Recall of E. Coli-Tainted Flour Expanded Once Again
A recall of baking flour found to contain the E. Coli bacteria which began months ago has been expanded yet again to encompass a wider timeframe of flour production. The recall was expanded in response to the manufacturer receiving confirmation of four more cases of E. Coli linked to their flour.
General Mills, the manufacturer responsible for the recalled flour, began to issue recalls of various brands of its flours on May 31, 2016, though the reports of E. Coli infection began long before that. The first case confirmed to be linked to the contaminated flour occurred in December of 2015. Since then, 45 additional cases have been linked to the genetic strain of E. Coli found in samples of General Mills flour. Individuals across the country, including in Indiana, have been sickened by the dangerous bacteria. Thirteen of those infected have required hospitalization, and one has suffered hemolytic uremic syndrome, which is a form of kidney failure linked to those who have the E. Coli bacteria.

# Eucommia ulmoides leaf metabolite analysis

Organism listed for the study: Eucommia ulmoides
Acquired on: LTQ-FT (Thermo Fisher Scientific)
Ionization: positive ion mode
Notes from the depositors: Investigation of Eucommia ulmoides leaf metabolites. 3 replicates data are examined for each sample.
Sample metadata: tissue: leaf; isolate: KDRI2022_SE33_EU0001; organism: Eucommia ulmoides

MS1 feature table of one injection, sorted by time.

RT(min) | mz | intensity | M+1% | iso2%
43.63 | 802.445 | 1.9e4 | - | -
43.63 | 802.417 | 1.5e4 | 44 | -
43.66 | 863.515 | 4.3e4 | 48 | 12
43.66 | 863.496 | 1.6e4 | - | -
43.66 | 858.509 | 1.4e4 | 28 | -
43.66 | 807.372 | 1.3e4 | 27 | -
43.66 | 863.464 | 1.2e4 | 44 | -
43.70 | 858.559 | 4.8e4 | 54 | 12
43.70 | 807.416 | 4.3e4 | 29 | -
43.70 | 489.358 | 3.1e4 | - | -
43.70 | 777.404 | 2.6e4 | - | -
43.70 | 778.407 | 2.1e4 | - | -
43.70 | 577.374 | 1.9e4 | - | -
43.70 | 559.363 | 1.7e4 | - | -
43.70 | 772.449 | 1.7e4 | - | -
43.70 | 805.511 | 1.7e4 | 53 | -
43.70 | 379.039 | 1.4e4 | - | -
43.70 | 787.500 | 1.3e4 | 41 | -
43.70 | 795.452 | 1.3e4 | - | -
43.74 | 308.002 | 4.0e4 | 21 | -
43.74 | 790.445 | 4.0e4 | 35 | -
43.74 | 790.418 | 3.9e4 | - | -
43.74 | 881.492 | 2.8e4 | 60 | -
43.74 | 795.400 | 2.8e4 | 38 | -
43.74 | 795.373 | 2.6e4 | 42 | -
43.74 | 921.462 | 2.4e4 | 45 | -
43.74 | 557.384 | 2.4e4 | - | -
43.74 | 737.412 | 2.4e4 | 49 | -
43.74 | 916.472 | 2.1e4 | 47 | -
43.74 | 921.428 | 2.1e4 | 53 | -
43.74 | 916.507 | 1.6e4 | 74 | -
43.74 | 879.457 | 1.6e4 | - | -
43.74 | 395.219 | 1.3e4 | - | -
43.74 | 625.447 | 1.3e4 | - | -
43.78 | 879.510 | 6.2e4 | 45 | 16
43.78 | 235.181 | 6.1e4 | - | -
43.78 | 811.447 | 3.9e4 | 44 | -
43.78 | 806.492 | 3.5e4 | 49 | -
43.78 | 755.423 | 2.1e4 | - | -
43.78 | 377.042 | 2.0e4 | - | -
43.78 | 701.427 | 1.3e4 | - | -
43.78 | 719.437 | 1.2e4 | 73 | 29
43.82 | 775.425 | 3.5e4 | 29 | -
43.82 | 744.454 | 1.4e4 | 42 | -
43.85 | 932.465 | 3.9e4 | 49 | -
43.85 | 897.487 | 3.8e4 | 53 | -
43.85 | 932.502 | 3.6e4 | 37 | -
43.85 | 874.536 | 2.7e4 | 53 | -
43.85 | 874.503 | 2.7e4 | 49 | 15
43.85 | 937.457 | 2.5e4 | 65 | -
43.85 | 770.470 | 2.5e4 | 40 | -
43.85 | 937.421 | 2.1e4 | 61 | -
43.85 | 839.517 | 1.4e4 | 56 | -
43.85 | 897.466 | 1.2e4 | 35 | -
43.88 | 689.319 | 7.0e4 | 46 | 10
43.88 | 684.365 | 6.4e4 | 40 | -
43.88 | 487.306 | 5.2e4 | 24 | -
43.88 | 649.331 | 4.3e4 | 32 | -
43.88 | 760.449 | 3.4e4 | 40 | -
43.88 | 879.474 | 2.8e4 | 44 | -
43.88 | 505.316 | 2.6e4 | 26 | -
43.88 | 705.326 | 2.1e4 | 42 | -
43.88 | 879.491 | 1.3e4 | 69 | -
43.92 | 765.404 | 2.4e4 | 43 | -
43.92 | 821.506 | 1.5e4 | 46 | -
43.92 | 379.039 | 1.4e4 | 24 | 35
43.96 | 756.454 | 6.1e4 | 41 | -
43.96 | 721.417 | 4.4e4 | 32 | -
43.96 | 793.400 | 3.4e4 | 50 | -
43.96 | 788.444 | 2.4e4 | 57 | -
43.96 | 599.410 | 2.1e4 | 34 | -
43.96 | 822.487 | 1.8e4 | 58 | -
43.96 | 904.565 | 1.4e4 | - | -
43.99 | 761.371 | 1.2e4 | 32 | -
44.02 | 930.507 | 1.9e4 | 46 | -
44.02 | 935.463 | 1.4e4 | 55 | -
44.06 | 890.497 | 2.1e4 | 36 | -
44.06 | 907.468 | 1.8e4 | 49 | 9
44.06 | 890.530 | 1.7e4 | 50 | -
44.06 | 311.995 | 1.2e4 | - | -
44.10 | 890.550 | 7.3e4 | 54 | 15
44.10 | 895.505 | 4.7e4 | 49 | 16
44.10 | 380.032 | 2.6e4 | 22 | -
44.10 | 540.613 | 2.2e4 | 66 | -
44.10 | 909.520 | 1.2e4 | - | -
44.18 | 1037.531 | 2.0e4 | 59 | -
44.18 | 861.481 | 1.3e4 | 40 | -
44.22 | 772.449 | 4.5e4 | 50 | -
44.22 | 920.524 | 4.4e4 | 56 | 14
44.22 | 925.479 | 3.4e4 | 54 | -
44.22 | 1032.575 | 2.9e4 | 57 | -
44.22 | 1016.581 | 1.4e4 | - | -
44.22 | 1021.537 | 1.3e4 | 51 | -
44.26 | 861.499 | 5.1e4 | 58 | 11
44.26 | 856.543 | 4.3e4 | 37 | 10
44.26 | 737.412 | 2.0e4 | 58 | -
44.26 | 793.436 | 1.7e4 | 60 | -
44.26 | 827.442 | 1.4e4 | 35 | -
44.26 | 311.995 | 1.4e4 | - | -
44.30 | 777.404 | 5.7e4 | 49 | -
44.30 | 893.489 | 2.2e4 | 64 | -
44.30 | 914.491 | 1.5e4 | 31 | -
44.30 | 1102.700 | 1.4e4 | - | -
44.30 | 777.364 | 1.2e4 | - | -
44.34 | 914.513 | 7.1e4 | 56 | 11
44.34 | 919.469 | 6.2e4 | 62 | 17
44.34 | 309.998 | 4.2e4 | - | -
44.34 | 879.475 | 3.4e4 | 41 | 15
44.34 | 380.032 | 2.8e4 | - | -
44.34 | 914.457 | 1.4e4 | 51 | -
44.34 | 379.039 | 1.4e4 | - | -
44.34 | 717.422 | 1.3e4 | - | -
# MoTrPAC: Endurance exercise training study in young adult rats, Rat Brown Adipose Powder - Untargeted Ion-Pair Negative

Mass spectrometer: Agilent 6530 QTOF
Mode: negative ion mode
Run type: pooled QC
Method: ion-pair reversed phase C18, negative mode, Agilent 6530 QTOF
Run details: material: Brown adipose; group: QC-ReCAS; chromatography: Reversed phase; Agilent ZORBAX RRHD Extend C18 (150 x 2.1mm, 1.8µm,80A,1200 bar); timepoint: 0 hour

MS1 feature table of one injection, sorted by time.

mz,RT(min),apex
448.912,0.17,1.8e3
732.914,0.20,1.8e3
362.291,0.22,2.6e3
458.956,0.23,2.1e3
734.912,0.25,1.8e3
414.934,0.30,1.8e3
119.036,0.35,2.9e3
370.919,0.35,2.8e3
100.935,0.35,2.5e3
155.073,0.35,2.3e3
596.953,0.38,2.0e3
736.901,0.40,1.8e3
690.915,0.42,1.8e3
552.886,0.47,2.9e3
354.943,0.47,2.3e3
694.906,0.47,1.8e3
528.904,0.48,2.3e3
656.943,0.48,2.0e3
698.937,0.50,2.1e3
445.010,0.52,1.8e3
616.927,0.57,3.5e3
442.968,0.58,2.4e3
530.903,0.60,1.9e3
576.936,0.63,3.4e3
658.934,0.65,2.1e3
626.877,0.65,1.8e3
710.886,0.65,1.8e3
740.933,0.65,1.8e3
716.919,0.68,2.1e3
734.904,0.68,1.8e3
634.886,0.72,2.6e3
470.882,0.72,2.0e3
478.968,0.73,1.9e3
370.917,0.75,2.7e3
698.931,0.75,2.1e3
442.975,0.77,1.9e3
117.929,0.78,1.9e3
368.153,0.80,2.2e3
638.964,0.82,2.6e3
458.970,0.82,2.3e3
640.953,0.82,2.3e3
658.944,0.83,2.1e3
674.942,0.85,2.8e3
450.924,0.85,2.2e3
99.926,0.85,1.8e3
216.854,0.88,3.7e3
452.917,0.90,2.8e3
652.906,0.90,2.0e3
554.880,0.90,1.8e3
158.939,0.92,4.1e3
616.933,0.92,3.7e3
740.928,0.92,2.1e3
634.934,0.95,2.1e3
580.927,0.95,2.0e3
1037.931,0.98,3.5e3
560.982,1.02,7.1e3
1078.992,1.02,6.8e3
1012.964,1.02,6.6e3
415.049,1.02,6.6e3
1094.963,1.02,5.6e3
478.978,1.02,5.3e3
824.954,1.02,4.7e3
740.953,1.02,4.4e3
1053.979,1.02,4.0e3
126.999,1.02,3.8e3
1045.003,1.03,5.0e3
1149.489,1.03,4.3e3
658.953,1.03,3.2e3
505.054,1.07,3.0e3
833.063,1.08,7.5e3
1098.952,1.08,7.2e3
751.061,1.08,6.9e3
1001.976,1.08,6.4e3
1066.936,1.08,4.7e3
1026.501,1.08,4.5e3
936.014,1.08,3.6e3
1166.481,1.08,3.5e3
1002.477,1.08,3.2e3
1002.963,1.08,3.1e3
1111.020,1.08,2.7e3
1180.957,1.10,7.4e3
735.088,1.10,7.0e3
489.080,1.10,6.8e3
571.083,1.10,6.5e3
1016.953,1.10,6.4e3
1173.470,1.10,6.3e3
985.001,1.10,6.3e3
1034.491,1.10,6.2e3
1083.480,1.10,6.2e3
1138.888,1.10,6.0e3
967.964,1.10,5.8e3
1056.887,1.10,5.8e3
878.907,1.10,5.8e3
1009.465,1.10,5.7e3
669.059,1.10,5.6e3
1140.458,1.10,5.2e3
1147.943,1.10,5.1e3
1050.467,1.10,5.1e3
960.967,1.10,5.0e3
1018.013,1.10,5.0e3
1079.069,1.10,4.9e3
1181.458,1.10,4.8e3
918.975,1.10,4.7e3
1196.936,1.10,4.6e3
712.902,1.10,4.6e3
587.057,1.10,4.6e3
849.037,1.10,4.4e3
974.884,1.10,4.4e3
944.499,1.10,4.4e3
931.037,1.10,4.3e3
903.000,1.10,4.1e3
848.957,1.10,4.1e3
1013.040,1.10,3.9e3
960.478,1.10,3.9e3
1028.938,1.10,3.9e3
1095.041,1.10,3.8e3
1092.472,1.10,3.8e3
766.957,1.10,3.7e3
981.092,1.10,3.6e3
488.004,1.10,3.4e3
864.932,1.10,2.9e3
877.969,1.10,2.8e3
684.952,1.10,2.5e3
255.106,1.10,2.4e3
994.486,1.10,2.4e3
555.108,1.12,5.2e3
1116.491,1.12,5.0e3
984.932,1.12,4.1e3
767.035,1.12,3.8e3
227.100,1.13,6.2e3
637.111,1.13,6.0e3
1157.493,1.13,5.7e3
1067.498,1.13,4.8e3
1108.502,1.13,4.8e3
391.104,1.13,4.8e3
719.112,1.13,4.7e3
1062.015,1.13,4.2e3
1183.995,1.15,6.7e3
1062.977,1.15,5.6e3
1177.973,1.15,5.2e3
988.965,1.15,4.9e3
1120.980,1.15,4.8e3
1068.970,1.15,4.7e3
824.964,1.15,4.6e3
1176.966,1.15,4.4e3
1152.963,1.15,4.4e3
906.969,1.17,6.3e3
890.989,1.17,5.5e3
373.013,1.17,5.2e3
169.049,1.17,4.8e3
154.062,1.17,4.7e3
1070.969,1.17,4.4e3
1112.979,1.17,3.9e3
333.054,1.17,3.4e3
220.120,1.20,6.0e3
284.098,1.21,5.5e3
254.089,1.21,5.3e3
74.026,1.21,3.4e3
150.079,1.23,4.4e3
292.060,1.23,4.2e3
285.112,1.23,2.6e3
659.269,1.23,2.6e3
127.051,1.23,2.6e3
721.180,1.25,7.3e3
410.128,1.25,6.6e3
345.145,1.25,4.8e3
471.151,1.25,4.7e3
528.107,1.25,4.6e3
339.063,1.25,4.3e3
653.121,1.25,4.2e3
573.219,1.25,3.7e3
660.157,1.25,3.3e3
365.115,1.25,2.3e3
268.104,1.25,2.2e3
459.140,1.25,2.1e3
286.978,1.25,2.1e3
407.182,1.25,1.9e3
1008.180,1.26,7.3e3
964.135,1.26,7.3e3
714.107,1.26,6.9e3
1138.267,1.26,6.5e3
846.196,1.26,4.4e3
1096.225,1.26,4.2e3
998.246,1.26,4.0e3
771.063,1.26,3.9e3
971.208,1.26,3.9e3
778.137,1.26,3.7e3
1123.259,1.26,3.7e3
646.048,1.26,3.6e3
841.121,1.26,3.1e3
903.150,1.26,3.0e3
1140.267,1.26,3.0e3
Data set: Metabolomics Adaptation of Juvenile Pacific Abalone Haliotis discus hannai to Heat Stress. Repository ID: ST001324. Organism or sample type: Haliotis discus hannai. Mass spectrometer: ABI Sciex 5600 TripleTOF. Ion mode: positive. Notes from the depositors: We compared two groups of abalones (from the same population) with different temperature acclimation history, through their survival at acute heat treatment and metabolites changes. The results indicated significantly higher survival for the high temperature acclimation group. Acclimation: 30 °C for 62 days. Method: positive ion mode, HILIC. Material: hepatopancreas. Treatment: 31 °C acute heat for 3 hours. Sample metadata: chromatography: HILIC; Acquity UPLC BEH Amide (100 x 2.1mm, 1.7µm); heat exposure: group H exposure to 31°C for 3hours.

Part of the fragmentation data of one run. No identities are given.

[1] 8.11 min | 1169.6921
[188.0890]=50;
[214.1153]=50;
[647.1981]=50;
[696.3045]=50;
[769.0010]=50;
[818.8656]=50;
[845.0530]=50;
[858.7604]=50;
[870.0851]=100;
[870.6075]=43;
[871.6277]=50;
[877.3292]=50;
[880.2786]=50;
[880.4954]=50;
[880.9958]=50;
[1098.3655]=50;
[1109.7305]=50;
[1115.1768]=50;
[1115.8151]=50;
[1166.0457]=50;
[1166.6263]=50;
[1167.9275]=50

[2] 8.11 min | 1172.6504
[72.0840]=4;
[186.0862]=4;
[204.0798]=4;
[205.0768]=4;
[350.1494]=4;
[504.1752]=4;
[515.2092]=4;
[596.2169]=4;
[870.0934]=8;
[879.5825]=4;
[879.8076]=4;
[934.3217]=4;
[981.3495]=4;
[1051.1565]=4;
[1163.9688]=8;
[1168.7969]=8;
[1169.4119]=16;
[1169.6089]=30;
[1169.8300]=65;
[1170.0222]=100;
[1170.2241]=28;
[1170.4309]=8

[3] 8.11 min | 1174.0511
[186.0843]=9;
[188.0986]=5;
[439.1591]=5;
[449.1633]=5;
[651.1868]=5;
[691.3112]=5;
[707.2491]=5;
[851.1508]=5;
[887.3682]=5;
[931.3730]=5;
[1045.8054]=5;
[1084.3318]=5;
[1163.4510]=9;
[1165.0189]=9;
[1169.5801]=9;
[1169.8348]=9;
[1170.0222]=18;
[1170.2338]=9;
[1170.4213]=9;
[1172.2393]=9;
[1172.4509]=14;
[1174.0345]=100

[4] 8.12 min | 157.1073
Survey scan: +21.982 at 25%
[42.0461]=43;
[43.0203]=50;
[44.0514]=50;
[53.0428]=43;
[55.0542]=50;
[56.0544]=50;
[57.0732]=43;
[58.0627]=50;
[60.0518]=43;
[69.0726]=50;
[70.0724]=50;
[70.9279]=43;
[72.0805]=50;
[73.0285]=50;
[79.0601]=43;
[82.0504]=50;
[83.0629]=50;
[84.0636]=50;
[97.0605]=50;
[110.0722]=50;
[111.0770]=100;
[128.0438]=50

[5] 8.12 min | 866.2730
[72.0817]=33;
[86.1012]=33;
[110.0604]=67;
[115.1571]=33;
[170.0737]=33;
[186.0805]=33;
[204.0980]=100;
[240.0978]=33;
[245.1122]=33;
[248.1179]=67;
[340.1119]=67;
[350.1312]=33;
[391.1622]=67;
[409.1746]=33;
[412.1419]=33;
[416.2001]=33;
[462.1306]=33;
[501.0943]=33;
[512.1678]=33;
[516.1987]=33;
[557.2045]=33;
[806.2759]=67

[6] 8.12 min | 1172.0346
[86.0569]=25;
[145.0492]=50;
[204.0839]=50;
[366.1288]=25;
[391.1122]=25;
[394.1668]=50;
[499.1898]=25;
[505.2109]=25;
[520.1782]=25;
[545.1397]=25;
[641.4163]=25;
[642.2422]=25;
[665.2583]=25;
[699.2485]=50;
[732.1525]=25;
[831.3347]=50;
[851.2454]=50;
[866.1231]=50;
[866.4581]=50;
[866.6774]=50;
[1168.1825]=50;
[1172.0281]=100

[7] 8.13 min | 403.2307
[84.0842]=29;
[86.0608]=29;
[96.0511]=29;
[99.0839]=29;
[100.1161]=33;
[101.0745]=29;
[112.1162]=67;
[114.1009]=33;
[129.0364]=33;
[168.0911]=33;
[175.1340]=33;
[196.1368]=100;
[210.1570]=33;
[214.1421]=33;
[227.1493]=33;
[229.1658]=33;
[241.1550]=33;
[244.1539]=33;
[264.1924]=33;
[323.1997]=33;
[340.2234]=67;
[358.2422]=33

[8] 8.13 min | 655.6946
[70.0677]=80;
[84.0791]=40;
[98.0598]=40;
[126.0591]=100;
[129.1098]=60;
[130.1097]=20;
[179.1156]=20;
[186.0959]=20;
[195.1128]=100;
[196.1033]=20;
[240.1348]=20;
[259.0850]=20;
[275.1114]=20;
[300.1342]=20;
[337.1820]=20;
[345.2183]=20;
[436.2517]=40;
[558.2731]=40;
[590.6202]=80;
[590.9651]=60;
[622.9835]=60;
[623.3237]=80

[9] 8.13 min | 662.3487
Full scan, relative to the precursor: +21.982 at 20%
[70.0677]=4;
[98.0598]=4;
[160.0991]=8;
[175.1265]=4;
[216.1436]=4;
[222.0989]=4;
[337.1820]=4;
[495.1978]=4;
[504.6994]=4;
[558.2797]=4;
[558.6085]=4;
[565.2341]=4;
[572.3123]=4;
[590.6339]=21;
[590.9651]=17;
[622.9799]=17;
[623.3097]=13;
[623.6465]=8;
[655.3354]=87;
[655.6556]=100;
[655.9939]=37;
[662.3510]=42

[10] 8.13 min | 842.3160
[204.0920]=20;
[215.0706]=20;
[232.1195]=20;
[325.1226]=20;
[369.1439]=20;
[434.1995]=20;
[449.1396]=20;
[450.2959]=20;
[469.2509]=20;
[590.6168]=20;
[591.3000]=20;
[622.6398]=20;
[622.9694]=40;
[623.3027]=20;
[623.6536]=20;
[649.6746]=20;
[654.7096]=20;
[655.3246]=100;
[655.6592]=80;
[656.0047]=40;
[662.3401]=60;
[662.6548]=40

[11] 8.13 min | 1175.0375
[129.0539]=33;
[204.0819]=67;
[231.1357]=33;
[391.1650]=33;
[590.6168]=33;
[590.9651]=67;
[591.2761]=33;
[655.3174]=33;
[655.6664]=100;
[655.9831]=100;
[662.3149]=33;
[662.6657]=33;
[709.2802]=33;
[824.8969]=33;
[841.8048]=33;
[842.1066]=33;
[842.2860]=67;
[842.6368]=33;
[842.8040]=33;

The recalled brands of flour were all produced in the General Mills plant located in Kansas City, Missouri, and include packages of Gold Medal Wondra Flour, Gold Medal All-Purpose Flour, Gold Medal Unbleached Flour, Gold Medal Self-Rising Flour, and Signature Kitchens All-Purpose Flour. Details of the recall, including the UPC code numbers and “Better if Used By” dates on recalled containers of flour, can be found on the Centers for Disease Control and Prevention’s website. The CDC advises consumers to err on the side of caution and to throw out any flour produced by General Mills within the dates provided on the recall notice. Always cook dough fully before consuming raw flour or eggs, and know that eating even a small amount of contaminated raw dough could make you sick.
Manufacturers and retailers have a duty to design, create, and sell products which are safe for consumers to use. When these corporations fail to conduct the testing and quality control necessary to determine whether or not their products pose a danger to those who buy and use them, they can face what is known as strict liability for any ensuing injuries. This means that, whether or not the corporations were aware that their products were dangerous when they were sold, they can still be held financially responsible for injuries caused by the product they made, sold, and profited from. An Indiana personal injury attorney can advise you on your rights to file a claim based on illnesses you incurred as a result of a contaminated or otherwise dangerous food product.
If you or a loved one has been infected or sickened by an infected food in Indiana, seek legal help getting the compensation to which you may be entitled, and contact the Indianapolis personal injury attorneys at Lee & Fairman for a consultation, at 317-631-5151.